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Experience Atua: the Gods of Polynesia at the National Gallery

Jun 9, 2014  ·  2 min read

By Benjamen Judd

Maybe it’s winter season making us a little more soul hungry, but we are loving the, shall we say, more spiritually nourishing exhibitions that the National Gallery of Australia are currently hosting such as Atua: Sacred Gods from Polynesia.

Ancient Polynesia remains one of the great mysteries of human migration. Groups of people sailing on double-hulled canoes eventually made their way out from the edges of the Western Pacific and found islands in the middle of the ocean, thousands of kilometres away. And despite this rather large segregation of tribes and groups as they explored the surface of the earth and resettled on various islands, their culture, language and ancient religion remained relatively unchanged even as they developed individual national identities.

For its new exhibition Atua: sacred gods from Polynesia, the National Gallery of Australia has negotiated loans from more than 30 museum collections around the world. The British Museum is lending unique Hawaiian god figures and the Kunstkamera in St Petersburg is lending their precious Easter Island bird man. The Vatican Ethnological Museum is lending their great god Tu from Mangareva. Museums in Zurich, Geneva, and Paris are all lending their prized Polynesian pieces.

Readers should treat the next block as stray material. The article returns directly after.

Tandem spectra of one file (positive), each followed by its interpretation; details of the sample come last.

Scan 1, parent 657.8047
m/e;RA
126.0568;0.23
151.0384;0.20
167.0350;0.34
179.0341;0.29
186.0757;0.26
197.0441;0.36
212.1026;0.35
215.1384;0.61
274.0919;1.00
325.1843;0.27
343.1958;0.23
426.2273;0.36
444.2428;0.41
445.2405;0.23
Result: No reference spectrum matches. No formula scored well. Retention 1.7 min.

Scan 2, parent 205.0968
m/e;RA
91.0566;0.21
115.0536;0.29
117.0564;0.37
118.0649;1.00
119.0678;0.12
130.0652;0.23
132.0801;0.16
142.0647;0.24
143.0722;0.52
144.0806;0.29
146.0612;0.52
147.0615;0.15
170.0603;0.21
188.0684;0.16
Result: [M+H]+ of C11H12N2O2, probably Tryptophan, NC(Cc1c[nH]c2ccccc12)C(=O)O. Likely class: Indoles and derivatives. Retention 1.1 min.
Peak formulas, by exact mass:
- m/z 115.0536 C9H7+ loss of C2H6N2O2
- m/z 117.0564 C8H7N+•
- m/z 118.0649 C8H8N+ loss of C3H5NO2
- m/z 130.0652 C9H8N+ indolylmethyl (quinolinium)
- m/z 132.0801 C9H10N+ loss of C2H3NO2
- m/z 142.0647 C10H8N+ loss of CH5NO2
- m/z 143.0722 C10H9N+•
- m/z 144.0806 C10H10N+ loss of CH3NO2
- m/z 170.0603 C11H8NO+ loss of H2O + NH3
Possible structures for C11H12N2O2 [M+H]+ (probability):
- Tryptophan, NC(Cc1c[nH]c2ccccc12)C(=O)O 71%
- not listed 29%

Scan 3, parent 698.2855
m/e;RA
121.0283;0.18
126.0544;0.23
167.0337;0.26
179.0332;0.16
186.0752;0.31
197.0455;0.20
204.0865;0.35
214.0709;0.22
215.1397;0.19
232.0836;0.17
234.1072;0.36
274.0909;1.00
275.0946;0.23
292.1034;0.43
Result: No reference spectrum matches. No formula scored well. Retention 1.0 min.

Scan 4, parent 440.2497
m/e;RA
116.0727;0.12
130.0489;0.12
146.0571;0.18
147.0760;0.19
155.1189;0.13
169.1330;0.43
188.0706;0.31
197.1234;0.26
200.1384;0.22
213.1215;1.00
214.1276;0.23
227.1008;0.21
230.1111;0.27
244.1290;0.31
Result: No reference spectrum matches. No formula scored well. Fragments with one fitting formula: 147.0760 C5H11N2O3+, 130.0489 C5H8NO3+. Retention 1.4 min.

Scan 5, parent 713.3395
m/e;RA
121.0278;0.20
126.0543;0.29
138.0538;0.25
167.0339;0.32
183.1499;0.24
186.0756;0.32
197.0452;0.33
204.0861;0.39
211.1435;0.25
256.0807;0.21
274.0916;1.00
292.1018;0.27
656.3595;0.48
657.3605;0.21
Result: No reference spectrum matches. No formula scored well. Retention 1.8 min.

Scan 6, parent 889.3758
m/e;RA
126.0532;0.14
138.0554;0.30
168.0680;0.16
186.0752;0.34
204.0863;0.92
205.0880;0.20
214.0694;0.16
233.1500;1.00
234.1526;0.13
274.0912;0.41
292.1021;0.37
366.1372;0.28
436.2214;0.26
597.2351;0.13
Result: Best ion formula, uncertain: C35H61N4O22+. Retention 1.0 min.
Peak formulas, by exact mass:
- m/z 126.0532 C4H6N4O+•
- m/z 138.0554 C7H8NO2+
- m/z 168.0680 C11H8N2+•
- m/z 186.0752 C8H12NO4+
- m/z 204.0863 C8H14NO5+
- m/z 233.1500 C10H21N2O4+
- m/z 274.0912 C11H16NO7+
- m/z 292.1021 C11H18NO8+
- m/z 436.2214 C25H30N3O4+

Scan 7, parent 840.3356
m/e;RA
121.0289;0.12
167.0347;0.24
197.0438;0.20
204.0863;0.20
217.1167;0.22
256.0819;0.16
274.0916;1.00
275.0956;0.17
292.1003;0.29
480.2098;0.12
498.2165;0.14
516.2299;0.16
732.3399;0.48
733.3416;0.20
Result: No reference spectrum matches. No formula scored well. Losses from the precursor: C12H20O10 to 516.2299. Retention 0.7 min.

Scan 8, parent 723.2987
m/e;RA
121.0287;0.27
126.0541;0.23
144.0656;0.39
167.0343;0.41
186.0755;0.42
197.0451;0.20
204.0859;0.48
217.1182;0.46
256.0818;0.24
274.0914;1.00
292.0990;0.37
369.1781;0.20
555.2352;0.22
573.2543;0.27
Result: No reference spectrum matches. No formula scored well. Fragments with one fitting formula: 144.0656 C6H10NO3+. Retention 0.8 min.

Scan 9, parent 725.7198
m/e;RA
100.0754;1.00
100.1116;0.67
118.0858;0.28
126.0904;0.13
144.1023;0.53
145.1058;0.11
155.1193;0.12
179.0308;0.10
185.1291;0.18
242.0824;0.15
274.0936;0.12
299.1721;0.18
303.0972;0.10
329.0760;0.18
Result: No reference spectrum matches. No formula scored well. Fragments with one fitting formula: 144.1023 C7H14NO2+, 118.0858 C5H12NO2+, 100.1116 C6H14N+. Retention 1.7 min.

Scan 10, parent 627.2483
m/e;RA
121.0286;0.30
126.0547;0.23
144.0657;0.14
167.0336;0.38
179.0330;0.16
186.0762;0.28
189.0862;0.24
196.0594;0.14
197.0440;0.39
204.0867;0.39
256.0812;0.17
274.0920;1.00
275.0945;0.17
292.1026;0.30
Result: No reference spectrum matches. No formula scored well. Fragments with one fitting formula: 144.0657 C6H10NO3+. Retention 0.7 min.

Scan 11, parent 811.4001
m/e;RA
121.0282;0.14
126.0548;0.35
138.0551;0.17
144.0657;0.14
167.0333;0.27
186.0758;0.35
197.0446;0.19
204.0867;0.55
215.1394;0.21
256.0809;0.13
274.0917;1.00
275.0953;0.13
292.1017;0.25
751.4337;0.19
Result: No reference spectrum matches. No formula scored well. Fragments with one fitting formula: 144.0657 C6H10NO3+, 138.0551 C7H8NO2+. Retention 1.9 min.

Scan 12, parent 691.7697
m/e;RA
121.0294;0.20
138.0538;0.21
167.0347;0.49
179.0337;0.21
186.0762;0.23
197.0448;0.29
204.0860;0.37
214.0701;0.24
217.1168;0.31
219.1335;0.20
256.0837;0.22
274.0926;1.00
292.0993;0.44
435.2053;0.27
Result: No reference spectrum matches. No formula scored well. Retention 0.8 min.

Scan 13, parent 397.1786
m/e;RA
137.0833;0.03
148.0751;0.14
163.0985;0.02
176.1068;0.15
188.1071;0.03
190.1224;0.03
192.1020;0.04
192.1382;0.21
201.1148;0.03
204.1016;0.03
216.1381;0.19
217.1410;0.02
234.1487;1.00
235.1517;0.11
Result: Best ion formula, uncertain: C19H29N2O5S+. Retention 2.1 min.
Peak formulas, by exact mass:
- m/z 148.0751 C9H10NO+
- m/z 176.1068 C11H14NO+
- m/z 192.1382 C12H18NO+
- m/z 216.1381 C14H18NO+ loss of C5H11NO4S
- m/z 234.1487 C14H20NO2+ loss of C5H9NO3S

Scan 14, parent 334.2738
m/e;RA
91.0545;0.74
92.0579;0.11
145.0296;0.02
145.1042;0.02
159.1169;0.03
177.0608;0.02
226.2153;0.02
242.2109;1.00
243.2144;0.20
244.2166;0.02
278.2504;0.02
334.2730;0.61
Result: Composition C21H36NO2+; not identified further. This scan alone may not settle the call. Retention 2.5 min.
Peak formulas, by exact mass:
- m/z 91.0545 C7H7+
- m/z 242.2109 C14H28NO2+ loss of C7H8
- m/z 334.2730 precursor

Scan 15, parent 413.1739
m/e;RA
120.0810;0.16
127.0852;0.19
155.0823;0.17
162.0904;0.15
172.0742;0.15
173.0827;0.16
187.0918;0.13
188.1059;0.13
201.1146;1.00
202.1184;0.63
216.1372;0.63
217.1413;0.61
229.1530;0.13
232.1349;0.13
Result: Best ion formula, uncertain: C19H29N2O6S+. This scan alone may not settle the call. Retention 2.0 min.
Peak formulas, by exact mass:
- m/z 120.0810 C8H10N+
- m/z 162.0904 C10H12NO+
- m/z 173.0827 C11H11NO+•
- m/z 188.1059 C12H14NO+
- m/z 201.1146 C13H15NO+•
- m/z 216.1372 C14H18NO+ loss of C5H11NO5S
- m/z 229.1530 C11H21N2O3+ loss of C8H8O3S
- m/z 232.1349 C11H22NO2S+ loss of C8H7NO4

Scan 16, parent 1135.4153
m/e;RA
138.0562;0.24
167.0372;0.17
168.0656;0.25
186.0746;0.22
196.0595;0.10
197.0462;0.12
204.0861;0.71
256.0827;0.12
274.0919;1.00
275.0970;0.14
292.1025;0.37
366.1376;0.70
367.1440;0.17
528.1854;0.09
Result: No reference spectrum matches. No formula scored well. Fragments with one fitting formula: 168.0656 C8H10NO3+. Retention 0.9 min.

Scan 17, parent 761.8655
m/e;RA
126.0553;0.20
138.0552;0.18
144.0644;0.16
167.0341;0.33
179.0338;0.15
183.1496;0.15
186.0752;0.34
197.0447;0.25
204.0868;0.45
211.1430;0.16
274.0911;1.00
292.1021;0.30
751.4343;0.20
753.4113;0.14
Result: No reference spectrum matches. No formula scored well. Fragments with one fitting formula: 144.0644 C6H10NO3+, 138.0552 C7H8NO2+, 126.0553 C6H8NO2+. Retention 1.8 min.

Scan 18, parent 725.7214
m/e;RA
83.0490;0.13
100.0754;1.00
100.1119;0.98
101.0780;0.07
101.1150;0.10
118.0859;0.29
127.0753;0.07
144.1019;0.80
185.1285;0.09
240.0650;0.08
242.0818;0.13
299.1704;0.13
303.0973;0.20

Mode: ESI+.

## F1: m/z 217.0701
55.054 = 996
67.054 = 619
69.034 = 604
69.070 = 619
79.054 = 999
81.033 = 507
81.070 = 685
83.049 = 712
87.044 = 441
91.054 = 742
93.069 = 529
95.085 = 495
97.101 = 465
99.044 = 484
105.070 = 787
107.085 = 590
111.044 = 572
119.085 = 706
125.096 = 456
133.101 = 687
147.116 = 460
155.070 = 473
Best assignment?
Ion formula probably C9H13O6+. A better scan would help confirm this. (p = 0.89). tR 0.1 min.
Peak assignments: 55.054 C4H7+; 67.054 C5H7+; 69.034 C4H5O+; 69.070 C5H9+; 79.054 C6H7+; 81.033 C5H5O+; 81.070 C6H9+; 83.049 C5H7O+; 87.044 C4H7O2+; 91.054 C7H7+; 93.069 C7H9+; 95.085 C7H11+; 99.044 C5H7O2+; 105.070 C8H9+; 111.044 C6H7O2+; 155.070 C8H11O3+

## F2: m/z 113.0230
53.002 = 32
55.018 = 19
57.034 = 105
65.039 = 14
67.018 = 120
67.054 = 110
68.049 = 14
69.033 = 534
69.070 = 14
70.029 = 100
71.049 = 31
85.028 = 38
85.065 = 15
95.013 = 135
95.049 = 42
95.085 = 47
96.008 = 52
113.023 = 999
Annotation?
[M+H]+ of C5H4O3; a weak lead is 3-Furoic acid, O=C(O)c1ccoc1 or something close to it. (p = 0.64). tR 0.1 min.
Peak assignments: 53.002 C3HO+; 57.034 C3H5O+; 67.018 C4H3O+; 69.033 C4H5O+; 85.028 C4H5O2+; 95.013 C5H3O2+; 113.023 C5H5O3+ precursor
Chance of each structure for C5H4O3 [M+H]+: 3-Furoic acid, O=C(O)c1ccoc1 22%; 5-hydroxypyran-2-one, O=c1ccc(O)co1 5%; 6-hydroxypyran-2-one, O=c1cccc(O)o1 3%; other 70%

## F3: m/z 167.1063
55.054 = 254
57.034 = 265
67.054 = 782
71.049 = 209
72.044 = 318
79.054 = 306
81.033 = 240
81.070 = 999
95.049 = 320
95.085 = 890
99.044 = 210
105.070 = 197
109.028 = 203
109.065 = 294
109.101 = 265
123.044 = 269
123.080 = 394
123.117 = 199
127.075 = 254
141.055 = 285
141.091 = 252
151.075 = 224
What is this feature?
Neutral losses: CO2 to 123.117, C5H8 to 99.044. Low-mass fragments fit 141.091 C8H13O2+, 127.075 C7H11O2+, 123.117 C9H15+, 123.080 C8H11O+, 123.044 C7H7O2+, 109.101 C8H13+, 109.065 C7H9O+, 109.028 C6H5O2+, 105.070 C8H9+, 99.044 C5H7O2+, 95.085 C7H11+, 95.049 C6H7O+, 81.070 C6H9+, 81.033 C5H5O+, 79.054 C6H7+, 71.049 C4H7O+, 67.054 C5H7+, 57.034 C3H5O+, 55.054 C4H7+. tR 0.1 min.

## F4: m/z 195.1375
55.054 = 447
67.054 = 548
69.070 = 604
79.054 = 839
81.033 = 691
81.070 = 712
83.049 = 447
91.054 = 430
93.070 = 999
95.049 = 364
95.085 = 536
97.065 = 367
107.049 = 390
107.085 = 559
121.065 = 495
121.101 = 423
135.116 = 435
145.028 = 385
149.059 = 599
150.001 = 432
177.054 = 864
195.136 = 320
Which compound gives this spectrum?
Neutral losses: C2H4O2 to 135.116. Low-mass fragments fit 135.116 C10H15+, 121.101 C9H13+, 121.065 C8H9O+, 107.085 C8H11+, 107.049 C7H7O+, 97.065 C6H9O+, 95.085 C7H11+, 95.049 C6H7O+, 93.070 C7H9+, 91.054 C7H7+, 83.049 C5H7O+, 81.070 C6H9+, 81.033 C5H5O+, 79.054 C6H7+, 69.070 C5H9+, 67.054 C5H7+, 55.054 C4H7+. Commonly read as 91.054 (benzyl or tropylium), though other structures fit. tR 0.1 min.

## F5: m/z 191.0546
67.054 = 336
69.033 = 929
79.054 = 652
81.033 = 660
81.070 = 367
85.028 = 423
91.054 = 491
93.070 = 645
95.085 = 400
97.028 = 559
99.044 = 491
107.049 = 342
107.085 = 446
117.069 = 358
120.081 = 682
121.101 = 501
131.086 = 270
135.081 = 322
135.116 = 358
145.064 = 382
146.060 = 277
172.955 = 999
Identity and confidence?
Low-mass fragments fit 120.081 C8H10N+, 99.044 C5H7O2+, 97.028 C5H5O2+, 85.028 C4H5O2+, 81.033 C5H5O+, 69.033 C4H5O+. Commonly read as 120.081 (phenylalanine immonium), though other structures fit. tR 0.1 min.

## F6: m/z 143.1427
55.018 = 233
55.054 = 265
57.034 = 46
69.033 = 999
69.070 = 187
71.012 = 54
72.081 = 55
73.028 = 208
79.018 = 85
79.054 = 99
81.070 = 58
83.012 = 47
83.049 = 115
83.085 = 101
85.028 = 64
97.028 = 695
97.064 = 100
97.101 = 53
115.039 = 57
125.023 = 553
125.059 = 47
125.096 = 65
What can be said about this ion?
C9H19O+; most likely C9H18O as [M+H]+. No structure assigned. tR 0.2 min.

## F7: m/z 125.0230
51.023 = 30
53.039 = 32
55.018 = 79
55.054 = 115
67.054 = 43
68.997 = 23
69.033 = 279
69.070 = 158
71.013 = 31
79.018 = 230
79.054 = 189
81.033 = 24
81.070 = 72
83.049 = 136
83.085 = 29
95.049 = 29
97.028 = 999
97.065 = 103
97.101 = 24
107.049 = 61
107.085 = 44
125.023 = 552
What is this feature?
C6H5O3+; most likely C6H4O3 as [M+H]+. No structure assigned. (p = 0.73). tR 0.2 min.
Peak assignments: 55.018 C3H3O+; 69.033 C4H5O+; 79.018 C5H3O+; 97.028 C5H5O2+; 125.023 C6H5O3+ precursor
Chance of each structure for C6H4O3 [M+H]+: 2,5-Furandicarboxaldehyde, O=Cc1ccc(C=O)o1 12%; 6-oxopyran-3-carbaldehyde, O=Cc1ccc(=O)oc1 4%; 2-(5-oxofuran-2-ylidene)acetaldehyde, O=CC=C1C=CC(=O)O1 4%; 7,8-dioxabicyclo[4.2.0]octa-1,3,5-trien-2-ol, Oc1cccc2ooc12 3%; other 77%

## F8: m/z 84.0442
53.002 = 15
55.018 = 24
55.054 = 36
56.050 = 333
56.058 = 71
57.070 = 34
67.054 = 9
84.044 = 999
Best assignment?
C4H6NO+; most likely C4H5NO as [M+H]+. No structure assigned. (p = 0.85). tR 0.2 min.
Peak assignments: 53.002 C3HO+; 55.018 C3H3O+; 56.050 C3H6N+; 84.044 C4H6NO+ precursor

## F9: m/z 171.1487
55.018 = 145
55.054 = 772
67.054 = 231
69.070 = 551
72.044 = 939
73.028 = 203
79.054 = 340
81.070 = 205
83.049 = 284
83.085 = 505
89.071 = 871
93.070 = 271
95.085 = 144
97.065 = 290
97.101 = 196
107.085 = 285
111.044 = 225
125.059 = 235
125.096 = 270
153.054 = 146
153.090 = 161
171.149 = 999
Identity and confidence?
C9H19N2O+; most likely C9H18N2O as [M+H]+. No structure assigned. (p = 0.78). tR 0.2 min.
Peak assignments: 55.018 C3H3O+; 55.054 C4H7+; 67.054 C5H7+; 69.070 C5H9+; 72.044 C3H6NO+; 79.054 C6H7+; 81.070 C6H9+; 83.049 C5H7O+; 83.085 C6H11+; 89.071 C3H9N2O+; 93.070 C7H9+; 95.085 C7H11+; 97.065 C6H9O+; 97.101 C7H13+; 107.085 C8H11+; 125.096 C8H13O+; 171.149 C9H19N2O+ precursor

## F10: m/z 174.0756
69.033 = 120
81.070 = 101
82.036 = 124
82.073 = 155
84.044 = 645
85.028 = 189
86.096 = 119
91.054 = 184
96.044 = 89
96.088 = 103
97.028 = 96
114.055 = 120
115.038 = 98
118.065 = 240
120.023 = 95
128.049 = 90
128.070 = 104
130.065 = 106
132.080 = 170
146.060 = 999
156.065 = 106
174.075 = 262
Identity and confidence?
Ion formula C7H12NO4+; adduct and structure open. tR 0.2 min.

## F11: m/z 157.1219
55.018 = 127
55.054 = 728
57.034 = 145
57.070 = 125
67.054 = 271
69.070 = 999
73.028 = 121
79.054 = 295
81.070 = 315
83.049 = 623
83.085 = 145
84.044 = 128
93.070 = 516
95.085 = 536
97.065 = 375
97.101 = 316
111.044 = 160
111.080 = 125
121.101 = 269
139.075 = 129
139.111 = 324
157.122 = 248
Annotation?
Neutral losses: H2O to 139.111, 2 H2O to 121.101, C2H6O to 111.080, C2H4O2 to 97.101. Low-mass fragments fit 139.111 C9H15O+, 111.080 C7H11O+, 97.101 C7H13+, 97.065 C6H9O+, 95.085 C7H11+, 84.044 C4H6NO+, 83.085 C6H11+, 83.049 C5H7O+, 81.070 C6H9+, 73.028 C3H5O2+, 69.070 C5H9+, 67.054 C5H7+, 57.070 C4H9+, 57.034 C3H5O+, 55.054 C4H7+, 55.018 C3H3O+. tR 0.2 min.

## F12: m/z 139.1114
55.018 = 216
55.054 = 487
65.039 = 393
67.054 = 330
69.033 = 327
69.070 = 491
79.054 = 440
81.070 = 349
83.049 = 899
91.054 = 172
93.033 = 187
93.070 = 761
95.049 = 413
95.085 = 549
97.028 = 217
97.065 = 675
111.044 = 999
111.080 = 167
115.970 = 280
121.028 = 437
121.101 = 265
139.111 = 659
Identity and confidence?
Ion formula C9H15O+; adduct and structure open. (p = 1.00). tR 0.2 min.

The exhibition explores the relationship between atua and art, between spirits and sculpture, between gods and priests, between women and men. It looks at some of the most unique works of art in the Polynesian world and tries to make sense of an enduring mystery surrounding religious objects and their association with belief in gods.

This is a beautiful collection of historic artefacts and artworks that capture the spirit of a people that still remain a mystery to modern day historians and archeologists – and also happen to be some of our closest neighbours. Make sure you set aside a day to take a look at the spiritual history of one of the most beautiful cultures in the world.

Atua: Sacred Gods from Polynesia is currently showing at the National Gallery of Australia until August 3 2014.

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